If you traveled the interstate highways in the 1960s, chances are you recognized Stuckey’s trademark blue teal roof. Founded in Eastman, Georgia, in 1931, Stuckey’s began as a roadside stand run by husband and wife Ethel and W.S. Stuckey, Sr. In those early days, they only sold their famous Stuckey’s Pecan Log Roll. After World War II, the nation was on the road. This proved to be the perfect opportunity for Stuckey’s to grow its sales and brand name along interstate highways. These stores were landmarks and offered gas, local souvenirs, cold drinks, hot snacks, stripped blankets, and pecan candy – all under the high-pitched teal blue roof.
All of this recognition paid off. By 1964, Stuckey’s had over 160 stores in operation. The company merged with Pet, Inc., a St. Louis-based company best known for its evaporated milk. Stuckey’s management was thin, and Pet had the capital to open new stores, and it seemed like a natural tie-in. W.S. Stuckey, Sr. remained in charge of the Stuckey’s Division as a Vice President of Pet until his retirement in 1970. By the 1970s, the company had over 350 locations across the U.S.
Stuckey’s Rough Days
Thanks to blogger, Legends of America, for telling the Stuckey’s story! Read about how our founder, W.S. Stuckey, really got the business going on a $35 loan from his grandmother.— Stuckey’s (@StuckeysPecans) August 30, 2021
Read about it here: https://t.co/kDAW96q9GV#stuckeys #Route66 #roadTrip #vintagephoto pic.twitter.com/s9vcI08dGu
IC Industries acquired Pet in 1979. Unfortunately, the management team lost sight of what made the company’s roadside oasis special. W.S. Stuckey, Sr. died in 1977, and without the founder’s vision and energy, the venerable brand seemed doomed. By 1979, only a handful of Stuckey’s stores remained. IC Industries sold former store locations along the interstate for their real estate value.
However, this was not the end of the Stuckey story. In 1984, the Stuckey family reacquired the brand and began nursing the company back to health using a novel concept called Stuckey’s Express, developed by “Billy” Stuckey, Jr. The Stuckey’s Express Stop was a store within a store, offering confections to companies like 7-11 and Dairy Queen, as well as truck stops and even hardware stores. Today, Stuckey’s has almost 70 franchises across 17 states.
In November 2019, Ethel “Stephanie” Stuckey, Billy’s daughter, became President and CEO of Stuckey’s. Her main priorities include expanding the number of roadside stores and using e-commerce and business-to-business relationships to diversify Stuckey’s pecan products’ distribution. Stephanie is also developing a retro line of candy that will revive some of the company’s early products, along with vintage package designs.
Interview with Stephanie Stuckey
I first spoke with Stephanie in March of this year. After viewing Thumbwind, she pointed out an error in an article that highlighted Stuckey’s. This led to a short email exchange in which I asked if she would be willing to do a follow-up on her role as CEO of the famous confection maker. She agreed, and it was during our conversation, she painted a detailed picture of her vision for Stuckey’s future.
Hardy: Your career has been multifaceted. You’re a practicing attorney, you served seven terms in the Georgia state legislature, and you’ve held leadership roles both in the City of Atlanta government as well as the non-profit realm. What encouraged you to take on running the family business?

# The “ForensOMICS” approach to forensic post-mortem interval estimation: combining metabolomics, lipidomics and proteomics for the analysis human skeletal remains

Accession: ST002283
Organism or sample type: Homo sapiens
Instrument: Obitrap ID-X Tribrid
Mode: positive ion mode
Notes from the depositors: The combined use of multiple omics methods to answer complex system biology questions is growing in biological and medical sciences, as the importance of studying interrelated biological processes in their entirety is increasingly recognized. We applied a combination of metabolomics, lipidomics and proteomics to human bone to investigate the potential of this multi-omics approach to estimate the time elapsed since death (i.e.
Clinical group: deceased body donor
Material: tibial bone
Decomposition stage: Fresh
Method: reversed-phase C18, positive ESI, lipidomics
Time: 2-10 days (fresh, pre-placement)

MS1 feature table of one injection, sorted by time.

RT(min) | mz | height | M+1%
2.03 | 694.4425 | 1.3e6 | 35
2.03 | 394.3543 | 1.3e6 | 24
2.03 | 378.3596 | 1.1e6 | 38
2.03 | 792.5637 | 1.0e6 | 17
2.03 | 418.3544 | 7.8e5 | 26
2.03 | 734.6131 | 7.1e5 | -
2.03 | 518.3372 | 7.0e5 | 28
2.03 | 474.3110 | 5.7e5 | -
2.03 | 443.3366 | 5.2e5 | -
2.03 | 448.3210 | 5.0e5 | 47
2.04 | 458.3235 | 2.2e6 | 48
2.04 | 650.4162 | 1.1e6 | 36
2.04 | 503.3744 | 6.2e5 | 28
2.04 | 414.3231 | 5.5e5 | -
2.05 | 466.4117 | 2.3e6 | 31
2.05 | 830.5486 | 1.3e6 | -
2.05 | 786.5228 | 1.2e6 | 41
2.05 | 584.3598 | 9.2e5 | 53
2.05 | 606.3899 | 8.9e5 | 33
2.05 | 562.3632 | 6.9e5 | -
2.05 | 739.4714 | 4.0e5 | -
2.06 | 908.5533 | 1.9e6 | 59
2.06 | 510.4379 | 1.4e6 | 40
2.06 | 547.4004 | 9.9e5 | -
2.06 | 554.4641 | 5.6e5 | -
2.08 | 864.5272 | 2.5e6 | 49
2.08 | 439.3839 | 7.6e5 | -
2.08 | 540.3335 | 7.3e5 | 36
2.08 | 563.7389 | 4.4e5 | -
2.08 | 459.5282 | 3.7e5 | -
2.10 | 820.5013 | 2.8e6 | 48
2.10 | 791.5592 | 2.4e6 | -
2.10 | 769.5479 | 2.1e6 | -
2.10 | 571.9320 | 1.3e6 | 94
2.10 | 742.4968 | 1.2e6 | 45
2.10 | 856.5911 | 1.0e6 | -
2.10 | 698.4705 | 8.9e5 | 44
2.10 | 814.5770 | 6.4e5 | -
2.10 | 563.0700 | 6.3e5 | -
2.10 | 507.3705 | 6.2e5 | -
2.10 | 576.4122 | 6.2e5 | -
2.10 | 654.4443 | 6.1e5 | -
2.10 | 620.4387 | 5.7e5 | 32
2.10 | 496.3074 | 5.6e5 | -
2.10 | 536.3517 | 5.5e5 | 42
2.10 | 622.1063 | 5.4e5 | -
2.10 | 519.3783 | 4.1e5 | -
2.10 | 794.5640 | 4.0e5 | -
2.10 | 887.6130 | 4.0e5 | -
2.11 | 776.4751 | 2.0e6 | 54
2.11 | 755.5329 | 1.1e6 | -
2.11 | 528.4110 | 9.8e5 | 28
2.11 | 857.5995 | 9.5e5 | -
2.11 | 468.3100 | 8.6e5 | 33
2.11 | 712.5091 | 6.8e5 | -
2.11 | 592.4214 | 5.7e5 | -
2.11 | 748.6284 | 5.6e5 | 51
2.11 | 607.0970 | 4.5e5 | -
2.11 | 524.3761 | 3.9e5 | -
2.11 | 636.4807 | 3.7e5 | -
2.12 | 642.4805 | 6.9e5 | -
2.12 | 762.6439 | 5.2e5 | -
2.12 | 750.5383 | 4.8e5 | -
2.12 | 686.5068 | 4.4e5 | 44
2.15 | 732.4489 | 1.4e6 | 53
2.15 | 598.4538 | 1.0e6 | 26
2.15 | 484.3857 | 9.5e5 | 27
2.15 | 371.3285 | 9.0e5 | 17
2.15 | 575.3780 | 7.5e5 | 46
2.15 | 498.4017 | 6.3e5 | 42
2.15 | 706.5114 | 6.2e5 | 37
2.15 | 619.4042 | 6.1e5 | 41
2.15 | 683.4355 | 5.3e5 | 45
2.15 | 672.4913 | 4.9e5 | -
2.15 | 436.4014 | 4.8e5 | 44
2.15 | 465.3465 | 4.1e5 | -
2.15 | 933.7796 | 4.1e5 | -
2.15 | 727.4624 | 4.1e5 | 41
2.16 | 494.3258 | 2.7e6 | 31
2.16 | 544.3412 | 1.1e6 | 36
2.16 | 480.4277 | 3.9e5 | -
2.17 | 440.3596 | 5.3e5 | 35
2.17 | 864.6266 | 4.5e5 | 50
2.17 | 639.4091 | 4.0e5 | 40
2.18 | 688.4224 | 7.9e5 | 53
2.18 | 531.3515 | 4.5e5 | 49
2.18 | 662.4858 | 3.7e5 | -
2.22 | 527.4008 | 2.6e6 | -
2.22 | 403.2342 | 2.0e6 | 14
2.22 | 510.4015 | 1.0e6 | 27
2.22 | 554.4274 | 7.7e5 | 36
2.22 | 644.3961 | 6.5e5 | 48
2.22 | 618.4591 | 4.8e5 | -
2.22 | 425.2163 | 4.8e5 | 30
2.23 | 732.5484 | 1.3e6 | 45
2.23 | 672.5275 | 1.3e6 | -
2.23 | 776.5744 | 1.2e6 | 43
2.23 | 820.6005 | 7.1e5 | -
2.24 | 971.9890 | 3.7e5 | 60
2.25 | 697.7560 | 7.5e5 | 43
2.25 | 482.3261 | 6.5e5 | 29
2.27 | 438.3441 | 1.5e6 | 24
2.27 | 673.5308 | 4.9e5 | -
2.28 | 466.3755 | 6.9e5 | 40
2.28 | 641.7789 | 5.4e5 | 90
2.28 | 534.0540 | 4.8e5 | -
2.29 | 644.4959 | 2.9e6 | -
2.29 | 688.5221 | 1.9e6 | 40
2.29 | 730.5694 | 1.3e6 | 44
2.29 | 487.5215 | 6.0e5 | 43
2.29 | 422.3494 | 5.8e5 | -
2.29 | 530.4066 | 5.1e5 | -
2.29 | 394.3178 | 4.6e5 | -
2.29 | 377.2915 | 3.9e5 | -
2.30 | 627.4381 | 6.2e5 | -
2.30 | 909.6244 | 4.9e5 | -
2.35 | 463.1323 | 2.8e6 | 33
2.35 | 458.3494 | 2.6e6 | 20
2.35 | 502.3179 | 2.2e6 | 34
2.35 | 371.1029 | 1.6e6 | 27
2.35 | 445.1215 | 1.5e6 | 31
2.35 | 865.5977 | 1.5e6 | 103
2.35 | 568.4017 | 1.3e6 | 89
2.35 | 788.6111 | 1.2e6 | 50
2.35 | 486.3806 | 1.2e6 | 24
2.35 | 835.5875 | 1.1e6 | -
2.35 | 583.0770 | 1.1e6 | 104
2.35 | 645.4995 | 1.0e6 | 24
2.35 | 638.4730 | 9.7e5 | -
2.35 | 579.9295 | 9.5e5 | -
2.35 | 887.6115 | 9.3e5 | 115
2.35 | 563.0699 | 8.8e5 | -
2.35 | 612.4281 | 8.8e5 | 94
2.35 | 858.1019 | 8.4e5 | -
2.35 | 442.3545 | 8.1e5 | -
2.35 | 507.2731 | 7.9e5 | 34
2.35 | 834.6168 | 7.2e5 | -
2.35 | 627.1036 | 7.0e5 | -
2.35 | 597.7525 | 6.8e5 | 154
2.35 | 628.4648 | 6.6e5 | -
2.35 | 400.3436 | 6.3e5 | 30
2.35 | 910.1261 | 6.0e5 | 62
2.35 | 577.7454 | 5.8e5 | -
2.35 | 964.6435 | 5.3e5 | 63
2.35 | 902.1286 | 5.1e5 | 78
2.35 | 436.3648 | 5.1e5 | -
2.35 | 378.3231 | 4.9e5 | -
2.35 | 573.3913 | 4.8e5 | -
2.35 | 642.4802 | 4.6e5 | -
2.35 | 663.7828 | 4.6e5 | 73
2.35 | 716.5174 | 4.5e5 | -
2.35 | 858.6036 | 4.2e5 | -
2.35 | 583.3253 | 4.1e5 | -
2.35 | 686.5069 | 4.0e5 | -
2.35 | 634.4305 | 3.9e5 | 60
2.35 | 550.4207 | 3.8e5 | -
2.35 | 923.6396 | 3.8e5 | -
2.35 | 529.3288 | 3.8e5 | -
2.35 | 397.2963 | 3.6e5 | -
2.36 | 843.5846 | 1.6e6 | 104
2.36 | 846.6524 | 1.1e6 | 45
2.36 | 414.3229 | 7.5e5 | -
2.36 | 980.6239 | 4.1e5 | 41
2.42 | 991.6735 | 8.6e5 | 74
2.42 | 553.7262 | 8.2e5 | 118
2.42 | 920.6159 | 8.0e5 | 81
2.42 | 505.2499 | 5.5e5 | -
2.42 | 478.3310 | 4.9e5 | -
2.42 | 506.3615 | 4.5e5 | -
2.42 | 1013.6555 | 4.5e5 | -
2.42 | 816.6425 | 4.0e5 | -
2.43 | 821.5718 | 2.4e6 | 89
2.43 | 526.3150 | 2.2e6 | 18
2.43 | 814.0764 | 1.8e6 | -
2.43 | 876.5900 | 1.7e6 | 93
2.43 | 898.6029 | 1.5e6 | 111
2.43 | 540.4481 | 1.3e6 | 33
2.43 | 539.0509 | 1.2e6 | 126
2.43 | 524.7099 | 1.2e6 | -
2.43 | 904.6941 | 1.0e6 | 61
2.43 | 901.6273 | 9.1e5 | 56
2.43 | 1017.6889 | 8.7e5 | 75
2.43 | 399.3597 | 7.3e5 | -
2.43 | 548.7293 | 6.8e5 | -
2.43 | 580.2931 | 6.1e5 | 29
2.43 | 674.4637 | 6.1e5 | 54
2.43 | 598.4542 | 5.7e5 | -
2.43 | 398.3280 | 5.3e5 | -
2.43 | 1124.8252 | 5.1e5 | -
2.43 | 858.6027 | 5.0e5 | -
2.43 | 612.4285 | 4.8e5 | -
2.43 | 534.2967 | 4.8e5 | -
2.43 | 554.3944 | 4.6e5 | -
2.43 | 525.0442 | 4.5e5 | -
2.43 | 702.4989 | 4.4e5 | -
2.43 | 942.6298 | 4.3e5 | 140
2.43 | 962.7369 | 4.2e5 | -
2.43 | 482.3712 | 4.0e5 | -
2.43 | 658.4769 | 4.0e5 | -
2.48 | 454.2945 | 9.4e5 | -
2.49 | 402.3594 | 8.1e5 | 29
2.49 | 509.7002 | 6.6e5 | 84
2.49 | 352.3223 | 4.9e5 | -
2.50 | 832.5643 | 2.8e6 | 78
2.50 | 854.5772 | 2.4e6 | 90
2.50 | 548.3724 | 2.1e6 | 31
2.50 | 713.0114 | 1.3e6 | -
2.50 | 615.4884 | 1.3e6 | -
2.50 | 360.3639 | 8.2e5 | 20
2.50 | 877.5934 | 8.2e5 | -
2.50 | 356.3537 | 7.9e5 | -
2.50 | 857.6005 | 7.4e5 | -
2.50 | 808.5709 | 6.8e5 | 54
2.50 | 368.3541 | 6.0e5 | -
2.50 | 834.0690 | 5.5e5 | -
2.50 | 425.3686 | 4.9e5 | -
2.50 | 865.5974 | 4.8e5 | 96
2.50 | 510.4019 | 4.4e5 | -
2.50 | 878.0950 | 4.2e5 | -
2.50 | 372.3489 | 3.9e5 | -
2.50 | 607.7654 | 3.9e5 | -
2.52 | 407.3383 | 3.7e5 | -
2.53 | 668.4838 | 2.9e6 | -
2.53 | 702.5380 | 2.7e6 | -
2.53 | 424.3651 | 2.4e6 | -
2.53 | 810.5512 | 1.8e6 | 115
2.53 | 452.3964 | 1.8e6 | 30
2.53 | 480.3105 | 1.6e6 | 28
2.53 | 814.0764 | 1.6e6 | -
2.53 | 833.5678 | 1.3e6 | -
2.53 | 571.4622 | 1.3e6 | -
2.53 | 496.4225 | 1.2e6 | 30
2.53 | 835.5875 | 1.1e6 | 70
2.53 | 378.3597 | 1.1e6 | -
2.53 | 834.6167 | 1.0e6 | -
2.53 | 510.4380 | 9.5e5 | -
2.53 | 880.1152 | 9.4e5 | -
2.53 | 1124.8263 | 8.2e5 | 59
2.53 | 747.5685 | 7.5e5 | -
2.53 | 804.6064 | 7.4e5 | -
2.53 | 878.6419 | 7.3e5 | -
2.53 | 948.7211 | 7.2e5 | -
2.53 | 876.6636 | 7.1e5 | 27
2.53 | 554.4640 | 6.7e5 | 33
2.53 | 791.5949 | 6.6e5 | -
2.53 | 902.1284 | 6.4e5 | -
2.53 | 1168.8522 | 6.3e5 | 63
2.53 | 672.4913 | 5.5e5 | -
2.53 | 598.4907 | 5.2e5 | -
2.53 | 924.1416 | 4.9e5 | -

Stuckey: My father retired about eight years ago. During this time, we had a small staff that kept operations going. We were in a holding pattern. If I had not stepped in, an outside group would have likely seized control of the company. There is so much potential to revive the Stuckey’s brand, as I hear from customers every day thanking me for keeping Stuckey’s going. Stuckey’s reminds people of happy family road trips during their childhood. I believe we have a special place in peoples’ memories and American culture – it’s important to keep that connection with our past alive. Since taking over, the Stuckey’s team – including my father as Chairman of the Board – has been strategizing on introducing Stuckey’s to a whole new generation of customers while re-introducing ourselves to our existing customer base.
Hardy: The Atlanta Journal-Constitution noted that you plan to visit all Stuckey’s locations in 2020. How is that going?
Stuckey: We have 69 locations. Soon, we’ll have 70 with our new store opening in Perry, Georgia, on I-75. I have been to about half of our locations and should see the others by years’ end. Florida is a huge cluster location for us. What I saw while visiting the state informed our decision to revamp the Stuckey’s brand featuring our classic blue roof, kitschy souvenir selection, and delicious pecan candies. Today only a handful of stores boast our traditional look and vibe – I think our customers want to see a return to that in a fresh re-branded way.
My father deserves a lot of credit for resurrecting Stuckey’s at a challenging time, as well as creating the concept of Stuckey’s Express. This allowed our candies and confections to be available in other stores with a branded display. Many Stuckey’s Express displays were located inside of the travel plaza Dairy Queen stores. During my visits, I found that we were struggling to keep the brand consistent. Not all stores have the same vision. We are striving to return to where we were with standalone stores. We look to improve relations with our current franchisees and improve the worth of Stuckey’s brand.